Thank you ever so much for assuring me that I am not the only one with this problem. It has occurred recently and, although I have not delved as deeply as you have in replacing parts only to not solve the problem, was unsure of the action that should be taken.
I'm having the same issues you are, no ignition or fuel pump. Replaced the computer and the distributor pickup, all the fuses and relays seem good, and everything works when hooked up directly to the battery.
I owned an 89 Spirit prior to this, and it's had its share of faults. I would still proclaim it as one of the better cars I've owned though.
I bought my 1993 Plymouth acclaim from a woman that had never had her license and used the car for people to take her to the grocery store. Otherwise, the car had been parked for about 11 years. (Varmets had made themselves a home under the hood.) With a little cleaning, changing belts, dry rotted tires, windshield wipers, oil, fluids, spark plug wires (which had been chewed) and getting new brakes. etc. etc. etc, all the things necessary to get my car on the road, plus a new radio system...I'm telling you that I love my car. I am a young woman, but I do not mind driving an "old lady car", especially this one. I only paid 1000.00 for a car that cost 11,000.00 in 1994 and had very few miles on it. Worth every penny. My only concern about my car is this, when I see other plymouth acclaims on the highway, I see a lot of paint problems. It seems all paint jobs are a mess and the paint is peeling off. I think if that becomes a problem with my white plymouth acclaim, I will certainly take her (Mamie) in and have her a whole new paint job done immediately I won't have her running around town looking ugly. I like my Acclaim.
I love my 1990 Plymouth Acclaim it very fast off the line and has a lot of power. I have never had any troubles with it, until it would not start. We have replaced everything that we thought could cause it with no luck.
My Acclaim is amazing! I've had to do some routine manintenence on it over the years, but it's a '91 and still runs beautifully! :) The great thing about an old car is that it has documented history. My timing belt just went and I thought I was SOL, but it turns out that it's a well known documented fact that the timing belt on this car goes after about 75,000 miles, so I actually got more use out of it than typically it gives. While repairs are always needed on older cars, its nice to have the reliability in the fact that many people have already "been there, done that" and if you diagnose properly and learn about the underside of your hood you have that much up on the repair people and shouldn't get gouged too badly. Just remember its all about whom you know! Ask around for mechanics through friends and family and you'll be better off!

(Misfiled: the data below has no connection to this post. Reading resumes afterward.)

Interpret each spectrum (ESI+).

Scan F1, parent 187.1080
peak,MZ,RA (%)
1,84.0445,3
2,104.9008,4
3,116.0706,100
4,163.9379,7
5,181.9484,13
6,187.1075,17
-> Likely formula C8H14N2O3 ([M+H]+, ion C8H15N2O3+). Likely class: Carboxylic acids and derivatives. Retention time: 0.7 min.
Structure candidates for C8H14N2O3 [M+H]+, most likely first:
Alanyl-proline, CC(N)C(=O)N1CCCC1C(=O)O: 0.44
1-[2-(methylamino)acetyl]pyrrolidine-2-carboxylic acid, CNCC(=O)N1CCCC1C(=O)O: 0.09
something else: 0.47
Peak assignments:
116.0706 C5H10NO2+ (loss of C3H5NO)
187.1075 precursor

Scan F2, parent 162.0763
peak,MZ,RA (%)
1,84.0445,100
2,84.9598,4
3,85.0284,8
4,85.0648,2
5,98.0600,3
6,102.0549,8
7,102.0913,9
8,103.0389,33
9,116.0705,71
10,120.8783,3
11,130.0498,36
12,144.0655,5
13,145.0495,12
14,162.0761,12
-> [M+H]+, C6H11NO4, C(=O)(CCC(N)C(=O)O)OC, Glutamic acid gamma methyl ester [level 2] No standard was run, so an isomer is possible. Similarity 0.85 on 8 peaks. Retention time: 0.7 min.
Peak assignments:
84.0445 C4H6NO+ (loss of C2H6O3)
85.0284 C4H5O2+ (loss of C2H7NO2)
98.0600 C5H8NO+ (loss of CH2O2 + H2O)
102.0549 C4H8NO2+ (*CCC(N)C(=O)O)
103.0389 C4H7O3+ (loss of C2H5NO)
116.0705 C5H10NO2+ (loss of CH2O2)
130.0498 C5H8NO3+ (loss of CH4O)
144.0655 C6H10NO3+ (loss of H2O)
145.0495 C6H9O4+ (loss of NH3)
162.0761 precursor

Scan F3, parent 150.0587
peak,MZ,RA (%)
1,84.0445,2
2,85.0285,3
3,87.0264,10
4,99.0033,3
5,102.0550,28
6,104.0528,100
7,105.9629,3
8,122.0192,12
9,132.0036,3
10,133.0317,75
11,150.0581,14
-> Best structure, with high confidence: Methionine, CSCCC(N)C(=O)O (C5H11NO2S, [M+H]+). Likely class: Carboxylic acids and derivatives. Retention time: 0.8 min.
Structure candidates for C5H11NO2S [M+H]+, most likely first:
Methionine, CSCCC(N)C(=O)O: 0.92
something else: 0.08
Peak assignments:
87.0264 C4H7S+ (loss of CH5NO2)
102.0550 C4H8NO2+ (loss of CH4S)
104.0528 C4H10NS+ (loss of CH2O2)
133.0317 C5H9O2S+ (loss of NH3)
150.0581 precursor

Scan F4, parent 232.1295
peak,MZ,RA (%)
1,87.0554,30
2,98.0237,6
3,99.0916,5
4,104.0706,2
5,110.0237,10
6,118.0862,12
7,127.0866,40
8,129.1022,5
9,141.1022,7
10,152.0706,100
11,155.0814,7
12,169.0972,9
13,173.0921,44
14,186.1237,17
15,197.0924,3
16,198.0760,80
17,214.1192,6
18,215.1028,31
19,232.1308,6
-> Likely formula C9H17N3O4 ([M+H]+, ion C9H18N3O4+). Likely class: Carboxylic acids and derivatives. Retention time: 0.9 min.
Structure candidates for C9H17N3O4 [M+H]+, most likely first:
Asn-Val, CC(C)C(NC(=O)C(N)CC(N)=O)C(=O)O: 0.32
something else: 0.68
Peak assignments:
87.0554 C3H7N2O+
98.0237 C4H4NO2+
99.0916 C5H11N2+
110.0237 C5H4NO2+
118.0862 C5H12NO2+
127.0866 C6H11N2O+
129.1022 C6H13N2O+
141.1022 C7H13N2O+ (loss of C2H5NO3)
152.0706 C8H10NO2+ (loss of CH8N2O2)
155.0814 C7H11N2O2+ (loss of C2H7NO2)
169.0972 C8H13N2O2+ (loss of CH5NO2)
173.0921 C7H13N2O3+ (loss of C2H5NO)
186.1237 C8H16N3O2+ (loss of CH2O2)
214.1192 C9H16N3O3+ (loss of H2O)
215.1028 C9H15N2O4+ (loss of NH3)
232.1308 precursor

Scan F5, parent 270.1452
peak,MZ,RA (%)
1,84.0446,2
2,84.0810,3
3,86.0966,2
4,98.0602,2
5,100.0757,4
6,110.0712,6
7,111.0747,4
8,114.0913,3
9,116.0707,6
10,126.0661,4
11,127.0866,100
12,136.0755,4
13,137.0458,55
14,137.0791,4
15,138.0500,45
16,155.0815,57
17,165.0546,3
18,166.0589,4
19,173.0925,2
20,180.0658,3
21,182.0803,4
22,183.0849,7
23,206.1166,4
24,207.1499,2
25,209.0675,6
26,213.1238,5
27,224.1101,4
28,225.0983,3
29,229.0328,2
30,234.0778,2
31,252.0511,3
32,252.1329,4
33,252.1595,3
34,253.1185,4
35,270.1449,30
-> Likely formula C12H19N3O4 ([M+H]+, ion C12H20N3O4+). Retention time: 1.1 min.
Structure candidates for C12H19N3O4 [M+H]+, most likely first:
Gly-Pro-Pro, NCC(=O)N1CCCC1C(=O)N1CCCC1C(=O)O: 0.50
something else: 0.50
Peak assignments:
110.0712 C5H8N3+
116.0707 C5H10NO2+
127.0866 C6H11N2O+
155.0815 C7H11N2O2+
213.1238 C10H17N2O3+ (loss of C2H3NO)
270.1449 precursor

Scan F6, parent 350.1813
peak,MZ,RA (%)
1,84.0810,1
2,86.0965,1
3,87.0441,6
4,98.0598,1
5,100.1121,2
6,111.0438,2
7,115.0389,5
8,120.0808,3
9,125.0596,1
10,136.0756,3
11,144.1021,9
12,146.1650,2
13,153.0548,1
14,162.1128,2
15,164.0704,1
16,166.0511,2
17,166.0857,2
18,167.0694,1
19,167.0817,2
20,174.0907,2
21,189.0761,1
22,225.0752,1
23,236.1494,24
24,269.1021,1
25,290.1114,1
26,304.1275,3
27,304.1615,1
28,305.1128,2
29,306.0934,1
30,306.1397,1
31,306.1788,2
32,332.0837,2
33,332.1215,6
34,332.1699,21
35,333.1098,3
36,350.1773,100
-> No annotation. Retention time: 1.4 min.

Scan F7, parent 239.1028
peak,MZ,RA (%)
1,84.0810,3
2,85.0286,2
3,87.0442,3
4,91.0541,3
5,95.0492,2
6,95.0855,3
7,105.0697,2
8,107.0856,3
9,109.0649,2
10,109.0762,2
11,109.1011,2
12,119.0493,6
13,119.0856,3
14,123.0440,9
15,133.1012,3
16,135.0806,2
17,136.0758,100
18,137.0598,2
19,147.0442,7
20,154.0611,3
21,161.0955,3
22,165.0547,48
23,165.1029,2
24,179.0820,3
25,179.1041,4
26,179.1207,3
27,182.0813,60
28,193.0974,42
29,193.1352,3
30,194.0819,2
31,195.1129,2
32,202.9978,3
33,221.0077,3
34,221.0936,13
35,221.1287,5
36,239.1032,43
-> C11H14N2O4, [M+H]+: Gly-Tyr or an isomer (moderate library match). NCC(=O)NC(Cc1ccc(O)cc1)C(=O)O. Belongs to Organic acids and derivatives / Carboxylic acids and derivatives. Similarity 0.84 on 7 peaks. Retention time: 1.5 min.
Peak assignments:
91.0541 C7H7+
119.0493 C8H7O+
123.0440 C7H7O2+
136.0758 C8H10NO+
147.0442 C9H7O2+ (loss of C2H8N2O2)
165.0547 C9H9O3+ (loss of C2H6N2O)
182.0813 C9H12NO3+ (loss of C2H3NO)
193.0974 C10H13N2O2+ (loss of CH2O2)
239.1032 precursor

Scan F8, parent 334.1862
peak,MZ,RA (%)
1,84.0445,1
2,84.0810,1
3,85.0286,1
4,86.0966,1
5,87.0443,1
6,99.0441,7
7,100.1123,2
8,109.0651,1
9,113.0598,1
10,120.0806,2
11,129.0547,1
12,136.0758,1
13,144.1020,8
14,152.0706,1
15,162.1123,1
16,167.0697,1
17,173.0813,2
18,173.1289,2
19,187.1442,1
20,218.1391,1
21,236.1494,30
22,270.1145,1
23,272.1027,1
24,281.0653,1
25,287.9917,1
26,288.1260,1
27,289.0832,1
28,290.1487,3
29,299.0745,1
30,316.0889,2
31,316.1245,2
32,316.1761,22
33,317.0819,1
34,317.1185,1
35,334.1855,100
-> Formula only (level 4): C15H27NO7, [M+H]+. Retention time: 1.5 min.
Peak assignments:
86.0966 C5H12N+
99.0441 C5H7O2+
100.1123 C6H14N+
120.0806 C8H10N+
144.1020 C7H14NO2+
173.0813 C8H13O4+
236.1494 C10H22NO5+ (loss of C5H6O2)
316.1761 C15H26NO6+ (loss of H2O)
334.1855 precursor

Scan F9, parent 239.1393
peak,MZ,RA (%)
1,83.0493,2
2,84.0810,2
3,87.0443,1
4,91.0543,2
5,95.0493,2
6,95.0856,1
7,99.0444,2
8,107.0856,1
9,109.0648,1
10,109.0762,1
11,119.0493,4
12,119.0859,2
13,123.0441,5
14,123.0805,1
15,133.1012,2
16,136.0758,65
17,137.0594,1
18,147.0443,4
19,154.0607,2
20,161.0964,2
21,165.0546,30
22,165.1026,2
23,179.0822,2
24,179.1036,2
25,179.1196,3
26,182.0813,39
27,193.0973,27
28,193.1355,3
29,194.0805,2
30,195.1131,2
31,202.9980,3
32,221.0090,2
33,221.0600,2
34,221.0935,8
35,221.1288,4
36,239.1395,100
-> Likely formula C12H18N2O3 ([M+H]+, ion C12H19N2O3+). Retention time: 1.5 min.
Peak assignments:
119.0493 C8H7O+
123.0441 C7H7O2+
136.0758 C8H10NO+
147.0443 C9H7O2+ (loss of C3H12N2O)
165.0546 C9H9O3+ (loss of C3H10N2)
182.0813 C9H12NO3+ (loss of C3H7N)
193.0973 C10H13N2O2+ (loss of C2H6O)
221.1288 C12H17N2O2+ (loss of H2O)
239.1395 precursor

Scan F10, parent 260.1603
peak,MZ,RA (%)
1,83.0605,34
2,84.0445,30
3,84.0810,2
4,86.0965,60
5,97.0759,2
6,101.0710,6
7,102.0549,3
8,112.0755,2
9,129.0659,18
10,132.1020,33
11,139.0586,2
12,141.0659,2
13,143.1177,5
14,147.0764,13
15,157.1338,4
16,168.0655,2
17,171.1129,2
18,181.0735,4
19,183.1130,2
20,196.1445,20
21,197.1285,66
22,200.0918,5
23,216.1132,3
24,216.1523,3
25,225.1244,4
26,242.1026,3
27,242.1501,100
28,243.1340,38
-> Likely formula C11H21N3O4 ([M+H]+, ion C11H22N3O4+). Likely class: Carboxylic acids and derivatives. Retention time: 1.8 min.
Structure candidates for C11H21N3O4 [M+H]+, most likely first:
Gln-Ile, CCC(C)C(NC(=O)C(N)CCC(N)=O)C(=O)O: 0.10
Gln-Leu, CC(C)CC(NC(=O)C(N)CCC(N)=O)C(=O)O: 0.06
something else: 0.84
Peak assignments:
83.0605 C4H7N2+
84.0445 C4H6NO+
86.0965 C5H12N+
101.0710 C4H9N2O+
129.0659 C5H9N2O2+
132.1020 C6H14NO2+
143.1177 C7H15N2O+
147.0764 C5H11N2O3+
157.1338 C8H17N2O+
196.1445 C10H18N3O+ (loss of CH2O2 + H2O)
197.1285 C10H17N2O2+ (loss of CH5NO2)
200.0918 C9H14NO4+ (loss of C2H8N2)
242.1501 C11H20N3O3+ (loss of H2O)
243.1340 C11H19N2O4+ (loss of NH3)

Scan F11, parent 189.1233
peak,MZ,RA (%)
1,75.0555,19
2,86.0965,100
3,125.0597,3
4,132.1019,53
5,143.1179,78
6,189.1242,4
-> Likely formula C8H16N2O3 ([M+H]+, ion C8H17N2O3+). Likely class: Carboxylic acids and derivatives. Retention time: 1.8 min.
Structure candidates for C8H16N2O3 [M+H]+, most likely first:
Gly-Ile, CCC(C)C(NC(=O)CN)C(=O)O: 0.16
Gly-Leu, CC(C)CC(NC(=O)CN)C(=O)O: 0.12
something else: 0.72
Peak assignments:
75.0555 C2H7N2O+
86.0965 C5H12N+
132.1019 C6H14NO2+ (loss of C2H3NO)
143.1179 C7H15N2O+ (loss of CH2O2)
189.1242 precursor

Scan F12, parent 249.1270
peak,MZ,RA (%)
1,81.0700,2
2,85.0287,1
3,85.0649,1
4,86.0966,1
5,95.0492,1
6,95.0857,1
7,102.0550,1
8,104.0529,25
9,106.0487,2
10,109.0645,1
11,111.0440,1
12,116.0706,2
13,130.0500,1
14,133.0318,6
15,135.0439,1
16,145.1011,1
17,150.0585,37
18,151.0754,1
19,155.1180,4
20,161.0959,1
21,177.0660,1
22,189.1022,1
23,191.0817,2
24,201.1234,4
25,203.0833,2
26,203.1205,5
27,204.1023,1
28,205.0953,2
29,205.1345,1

I have a 2.5L 1992 Acclaim and it has run quite well for me. I had one issue of the car stumbling when at highway speeds and had difficulty finding out why. I replaced spark plugs, rotor, and fuel filter. Then I found out how to check the diagnostic computer on the car using the ignition switch. Found out that the problem was the oxygen sensor had gone bad and was feeding the computer faulty information causing the engine to run poorly. Replaced the sensor and now the car runs fine.
Timing belt out of time. It must have slipped out for some reason. It happened to me.
Unfortunately your grandfather will have more problems with the Toyota. EVERY import car that I have owned has been sub par to the American ones, so your reasoning here doesn't work. The Acclaim along with the Reliant have been 2 of the best cars I have ever owned; both more reliable than any import!
I drove a taxi in the late 90s, and we used a whole host of different cars at different times, including about half a dozen of these Acclaims bought off rental car companies - they were fantastic little cabs, economical, reliable, and racked up high miles in a few years of service with no problems. Very roomy inside too.
All the 2.5 liter ones were great, no exceptions, but we had one or two of the 3.0 liter ones (the six cylinder) and they were terrible, though not really because of the engine, rather because of the terrible transmission that went with it. The 2.5 had a good, durable 3-spd auto.